If you have low retention, don’t scale and keep your costs low

Edited excerpt from Growth vs. Retention by Fred Wilson:

There’s a common view in Silicon Valley that growth is the one thing you should focus on. But it’s hard to grow if you are churning your users. And if you are paying for user acquisition, as many startups do in search of growth, then retention/churn becomes even more important.

You might think you have product market fit and so you scale up your hiring, your marketing, your sales, and your capital raising and spending. But if you can’t retain a healthy percentage of your users past ninety days, you don’t have product market fit yet and all the investment you make in your business is just money down the drain. So focus first on retention, then scale.

Notes:
(1) Re. “It’s hard to grow if you are churning your users” — see Why retention is the key to growth.
(2) If you have low 90 day retention, then you don’t have product-market fit. But 90 day retention might not be sufficient on its own to demonstrate product-market fit. Consider also user engagement, your net promoter score, whether your product is liked or loved, and the ease of closing sales.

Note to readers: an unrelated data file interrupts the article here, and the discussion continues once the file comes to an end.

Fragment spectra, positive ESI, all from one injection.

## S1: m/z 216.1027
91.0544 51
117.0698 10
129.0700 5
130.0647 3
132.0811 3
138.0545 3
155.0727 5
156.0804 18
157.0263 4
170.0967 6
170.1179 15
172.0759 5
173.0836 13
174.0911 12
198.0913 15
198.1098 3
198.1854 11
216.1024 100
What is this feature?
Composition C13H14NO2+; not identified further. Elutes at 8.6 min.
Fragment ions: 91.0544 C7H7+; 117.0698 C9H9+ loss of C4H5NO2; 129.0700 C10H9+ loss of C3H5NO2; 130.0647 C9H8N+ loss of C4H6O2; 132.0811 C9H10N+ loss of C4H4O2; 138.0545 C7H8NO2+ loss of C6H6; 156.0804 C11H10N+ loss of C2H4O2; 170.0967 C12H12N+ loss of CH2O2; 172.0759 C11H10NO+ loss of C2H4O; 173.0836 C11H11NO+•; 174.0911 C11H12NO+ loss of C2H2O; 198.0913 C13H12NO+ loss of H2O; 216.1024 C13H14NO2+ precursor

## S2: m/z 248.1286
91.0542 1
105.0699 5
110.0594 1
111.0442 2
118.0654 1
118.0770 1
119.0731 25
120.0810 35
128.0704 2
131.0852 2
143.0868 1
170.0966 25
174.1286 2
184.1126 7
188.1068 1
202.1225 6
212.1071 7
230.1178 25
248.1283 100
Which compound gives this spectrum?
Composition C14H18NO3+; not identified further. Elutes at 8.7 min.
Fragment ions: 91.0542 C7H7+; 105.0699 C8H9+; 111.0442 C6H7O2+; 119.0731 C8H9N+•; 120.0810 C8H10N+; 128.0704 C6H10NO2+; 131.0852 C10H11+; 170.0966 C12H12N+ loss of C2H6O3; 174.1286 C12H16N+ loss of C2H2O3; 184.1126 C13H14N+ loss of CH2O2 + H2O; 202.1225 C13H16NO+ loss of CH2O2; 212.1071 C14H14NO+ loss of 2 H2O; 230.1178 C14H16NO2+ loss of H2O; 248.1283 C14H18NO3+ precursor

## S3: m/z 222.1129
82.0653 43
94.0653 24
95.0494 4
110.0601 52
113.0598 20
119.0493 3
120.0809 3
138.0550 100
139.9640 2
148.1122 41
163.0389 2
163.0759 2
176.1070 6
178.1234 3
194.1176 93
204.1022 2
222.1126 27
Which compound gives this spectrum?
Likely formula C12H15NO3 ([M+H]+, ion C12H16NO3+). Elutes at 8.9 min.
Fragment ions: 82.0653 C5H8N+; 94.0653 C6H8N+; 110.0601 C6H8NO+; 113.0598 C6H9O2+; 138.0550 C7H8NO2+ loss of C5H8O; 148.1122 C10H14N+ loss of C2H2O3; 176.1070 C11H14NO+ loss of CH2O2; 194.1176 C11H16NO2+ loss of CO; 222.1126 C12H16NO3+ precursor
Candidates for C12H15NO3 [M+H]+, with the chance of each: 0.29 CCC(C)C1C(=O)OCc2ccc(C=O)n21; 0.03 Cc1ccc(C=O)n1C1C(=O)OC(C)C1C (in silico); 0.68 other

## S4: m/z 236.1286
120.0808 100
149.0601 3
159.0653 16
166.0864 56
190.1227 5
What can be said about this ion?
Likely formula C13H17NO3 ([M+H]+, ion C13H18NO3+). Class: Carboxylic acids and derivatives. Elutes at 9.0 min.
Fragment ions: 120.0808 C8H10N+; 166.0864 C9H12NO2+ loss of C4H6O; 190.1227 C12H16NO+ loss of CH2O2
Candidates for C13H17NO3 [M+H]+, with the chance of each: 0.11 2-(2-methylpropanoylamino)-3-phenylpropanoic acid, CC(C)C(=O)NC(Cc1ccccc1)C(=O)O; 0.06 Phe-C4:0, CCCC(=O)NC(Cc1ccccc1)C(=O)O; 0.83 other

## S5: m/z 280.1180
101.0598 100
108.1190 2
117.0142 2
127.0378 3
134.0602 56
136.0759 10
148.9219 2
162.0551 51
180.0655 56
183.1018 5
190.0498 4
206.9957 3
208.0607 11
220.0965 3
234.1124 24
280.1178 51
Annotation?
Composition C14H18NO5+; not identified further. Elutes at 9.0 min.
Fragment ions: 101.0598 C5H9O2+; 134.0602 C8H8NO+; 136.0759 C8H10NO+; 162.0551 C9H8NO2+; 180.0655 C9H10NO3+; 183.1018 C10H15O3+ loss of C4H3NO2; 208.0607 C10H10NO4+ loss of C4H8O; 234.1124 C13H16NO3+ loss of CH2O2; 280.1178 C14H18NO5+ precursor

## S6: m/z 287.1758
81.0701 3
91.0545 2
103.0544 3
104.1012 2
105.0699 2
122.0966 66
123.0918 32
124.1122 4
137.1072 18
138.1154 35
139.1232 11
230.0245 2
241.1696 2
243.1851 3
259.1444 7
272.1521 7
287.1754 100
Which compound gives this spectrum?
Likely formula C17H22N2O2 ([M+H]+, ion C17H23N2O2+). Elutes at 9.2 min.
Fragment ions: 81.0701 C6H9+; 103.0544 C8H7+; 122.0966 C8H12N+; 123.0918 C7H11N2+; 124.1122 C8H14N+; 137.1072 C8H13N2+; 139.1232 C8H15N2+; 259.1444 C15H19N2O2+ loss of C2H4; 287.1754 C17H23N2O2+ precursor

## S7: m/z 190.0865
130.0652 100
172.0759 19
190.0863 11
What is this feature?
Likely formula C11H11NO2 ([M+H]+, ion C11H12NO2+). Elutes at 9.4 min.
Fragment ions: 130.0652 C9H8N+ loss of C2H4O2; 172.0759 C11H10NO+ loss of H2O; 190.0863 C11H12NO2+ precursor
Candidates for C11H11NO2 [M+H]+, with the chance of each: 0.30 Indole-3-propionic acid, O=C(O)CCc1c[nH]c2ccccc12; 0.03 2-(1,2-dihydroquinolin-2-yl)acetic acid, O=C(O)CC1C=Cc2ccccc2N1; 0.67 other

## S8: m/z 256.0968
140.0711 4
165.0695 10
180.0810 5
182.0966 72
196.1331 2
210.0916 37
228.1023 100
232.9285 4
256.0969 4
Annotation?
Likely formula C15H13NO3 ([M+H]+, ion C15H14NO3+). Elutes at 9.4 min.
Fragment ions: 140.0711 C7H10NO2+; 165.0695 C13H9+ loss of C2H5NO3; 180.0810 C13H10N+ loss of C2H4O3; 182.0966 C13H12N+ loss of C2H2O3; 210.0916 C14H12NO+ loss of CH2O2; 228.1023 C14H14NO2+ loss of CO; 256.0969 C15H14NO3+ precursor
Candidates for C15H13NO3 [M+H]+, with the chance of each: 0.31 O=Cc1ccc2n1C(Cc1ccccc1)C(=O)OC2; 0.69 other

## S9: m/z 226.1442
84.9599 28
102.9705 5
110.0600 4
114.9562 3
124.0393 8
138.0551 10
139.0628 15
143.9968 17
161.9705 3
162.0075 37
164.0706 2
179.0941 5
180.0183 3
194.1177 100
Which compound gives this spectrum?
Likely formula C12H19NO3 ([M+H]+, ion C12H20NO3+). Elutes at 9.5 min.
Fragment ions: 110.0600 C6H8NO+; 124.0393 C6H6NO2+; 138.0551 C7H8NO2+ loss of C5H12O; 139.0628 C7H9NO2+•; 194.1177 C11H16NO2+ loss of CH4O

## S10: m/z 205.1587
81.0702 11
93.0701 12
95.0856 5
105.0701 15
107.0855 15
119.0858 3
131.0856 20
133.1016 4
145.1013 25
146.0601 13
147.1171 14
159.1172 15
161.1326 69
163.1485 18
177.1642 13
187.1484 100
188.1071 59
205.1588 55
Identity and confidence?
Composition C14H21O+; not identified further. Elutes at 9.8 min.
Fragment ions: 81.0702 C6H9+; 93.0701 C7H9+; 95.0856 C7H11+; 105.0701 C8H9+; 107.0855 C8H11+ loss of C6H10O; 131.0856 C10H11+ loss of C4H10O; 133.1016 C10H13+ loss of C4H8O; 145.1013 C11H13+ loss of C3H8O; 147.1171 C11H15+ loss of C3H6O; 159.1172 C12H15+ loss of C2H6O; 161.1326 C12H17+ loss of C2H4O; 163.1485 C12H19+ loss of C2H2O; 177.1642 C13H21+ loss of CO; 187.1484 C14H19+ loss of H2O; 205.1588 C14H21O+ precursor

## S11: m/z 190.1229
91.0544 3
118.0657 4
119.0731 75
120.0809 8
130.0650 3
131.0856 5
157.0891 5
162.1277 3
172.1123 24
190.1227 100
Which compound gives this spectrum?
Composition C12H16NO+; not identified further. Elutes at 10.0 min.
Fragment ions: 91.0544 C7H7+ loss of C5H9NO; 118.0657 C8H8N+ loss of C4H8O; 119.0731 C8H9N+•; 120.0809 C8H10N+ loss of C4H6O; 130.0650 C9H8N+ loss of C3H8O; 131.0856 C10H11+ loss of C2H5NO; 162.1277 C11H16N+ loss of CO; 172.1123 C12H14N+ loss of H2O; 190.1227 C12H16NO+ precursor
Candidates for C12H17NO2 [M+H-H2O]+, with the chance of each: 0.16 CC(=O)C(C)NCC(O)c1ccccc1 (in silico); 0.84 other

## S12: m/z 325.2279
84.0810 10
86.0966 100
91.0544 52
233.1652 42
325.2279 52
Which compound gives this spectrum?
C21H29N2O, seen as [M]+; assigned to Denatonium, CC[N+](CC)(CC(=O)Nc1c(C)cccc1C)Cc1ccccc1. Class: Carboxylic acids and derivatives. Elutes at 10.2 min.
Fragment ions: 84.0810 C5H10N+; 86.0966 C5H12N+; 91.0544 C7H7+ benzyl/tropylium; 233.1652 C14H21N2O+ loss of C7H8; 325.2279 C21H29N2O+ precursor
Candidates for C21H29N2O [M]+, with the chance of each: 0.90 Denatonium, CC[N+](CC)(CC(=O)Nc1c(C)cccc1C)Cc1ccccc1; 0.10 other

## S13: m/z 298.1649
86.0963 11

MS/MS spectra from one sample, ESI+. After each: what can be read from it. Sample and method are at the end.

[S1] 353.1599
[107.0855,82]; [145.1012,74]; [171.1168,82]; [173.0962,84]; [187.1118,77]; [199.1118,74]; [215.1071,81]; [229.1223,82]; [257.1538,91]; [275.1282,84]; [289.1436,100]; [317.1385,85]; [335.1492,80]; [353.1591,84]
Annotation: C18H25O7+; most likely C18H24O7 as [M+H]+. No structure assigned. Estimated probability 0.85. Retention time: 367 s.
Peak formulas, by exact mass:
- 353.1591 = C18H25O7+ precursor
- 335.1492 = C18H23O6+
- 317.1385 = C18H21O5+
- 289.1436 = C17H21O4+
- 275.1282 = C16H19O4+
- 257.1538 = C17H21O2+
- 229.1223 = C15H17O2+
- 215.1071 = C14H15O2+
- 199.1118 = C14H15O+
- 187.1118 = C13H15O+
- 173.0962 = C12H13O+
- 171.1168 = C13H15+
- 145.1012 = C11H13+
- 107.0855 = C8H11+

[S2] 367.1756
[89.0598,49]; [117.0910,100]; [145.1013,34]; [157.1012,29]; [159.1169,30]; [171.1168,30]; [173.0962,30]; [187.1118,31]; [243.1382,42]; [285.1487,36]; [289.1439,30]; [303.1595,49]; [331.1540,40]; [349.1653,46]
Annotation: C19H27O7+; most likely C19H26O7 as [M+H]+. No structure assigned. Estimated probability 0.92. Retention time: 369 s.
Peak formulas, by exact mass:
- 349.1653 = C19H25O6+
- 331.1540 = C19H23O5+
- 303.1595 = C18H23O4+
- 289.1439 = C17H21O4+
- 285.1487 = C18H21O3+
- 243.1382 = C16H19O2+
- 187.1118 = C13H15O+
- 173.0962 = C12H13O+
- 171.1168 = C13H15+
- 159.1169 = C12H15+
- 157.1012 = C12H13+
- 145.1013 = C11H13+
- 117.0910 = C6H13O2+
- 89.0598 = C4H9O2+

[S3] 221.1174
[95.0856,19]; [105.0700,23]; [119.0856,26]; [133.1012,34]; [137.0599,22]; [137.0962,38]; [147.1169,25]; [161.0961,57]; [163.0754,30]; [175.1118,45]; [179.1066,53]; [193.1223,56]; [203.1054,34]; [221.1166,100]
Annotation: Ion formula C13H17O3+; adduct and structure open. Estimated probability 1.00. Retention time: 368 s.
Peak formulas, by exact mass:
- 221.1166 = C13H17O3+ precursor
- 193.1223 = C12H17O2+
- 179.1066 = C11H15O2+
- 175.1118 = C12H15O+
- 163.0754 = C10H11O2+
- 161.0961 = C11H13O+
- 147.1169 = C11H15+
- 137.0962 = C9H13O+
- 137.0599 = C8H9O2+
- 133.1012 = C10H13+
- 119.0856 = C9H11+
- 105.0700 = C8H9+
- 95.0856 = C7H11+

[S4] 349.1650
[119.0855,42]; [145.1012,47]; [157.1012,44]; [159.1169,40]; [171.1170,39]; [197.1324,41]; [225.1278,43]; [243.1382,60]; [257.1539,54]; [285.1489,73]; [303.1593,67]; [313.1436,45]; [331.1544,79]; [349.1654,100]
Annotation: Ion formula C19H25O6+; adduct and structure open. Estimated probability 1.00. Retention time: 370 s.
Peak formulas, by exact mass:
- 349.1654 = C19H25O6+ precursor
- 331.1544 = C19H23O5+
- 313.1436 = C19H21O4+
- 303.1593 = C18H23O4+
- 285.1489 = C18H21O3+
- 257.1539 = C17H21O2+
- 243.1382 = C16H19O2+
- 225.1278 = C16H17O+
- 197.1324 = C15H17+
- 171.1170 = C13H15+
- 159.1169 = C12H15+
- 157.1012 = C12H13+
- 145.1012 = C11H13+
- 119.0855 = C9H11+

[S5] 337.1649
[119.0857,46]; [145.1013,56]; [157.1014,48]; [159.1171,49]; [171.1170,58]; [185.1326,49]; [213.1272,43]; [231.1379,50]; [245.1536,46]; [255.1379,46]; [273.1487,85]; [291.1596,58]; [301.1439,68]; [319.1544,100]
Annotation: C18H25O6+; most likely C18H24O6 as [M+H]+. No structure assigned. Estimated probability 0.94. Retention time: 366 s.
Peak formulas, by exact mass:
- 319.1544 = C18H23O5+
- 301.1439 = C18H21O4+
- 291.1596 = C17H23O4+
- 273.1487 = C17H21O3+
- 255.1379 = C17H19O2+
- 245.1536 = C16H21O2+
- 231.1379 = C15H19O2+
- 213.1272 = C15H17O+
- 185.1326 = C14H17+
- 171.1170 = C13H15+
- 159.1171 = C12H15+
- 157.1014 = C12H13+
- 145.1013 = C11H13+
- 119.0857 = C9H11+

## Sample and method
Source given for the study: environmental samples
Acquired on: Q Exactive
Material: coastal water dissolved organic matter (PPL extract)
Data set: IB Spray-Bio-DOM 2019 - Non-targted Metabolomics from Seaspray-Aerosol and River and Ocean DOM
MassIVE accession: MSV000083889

(3) Cf. Product-market fit and fundraising and Don’t scale before you have product-market fit.

One thought on “If you have low retention, don’t scale and keep your costs low

  1. “If you have low 90 day retention, then you don’t have product-market fit. But 90 day retention might not be sufficient on its own to demonstrate product-market fit.”

    How does one triangulate on what “low” means?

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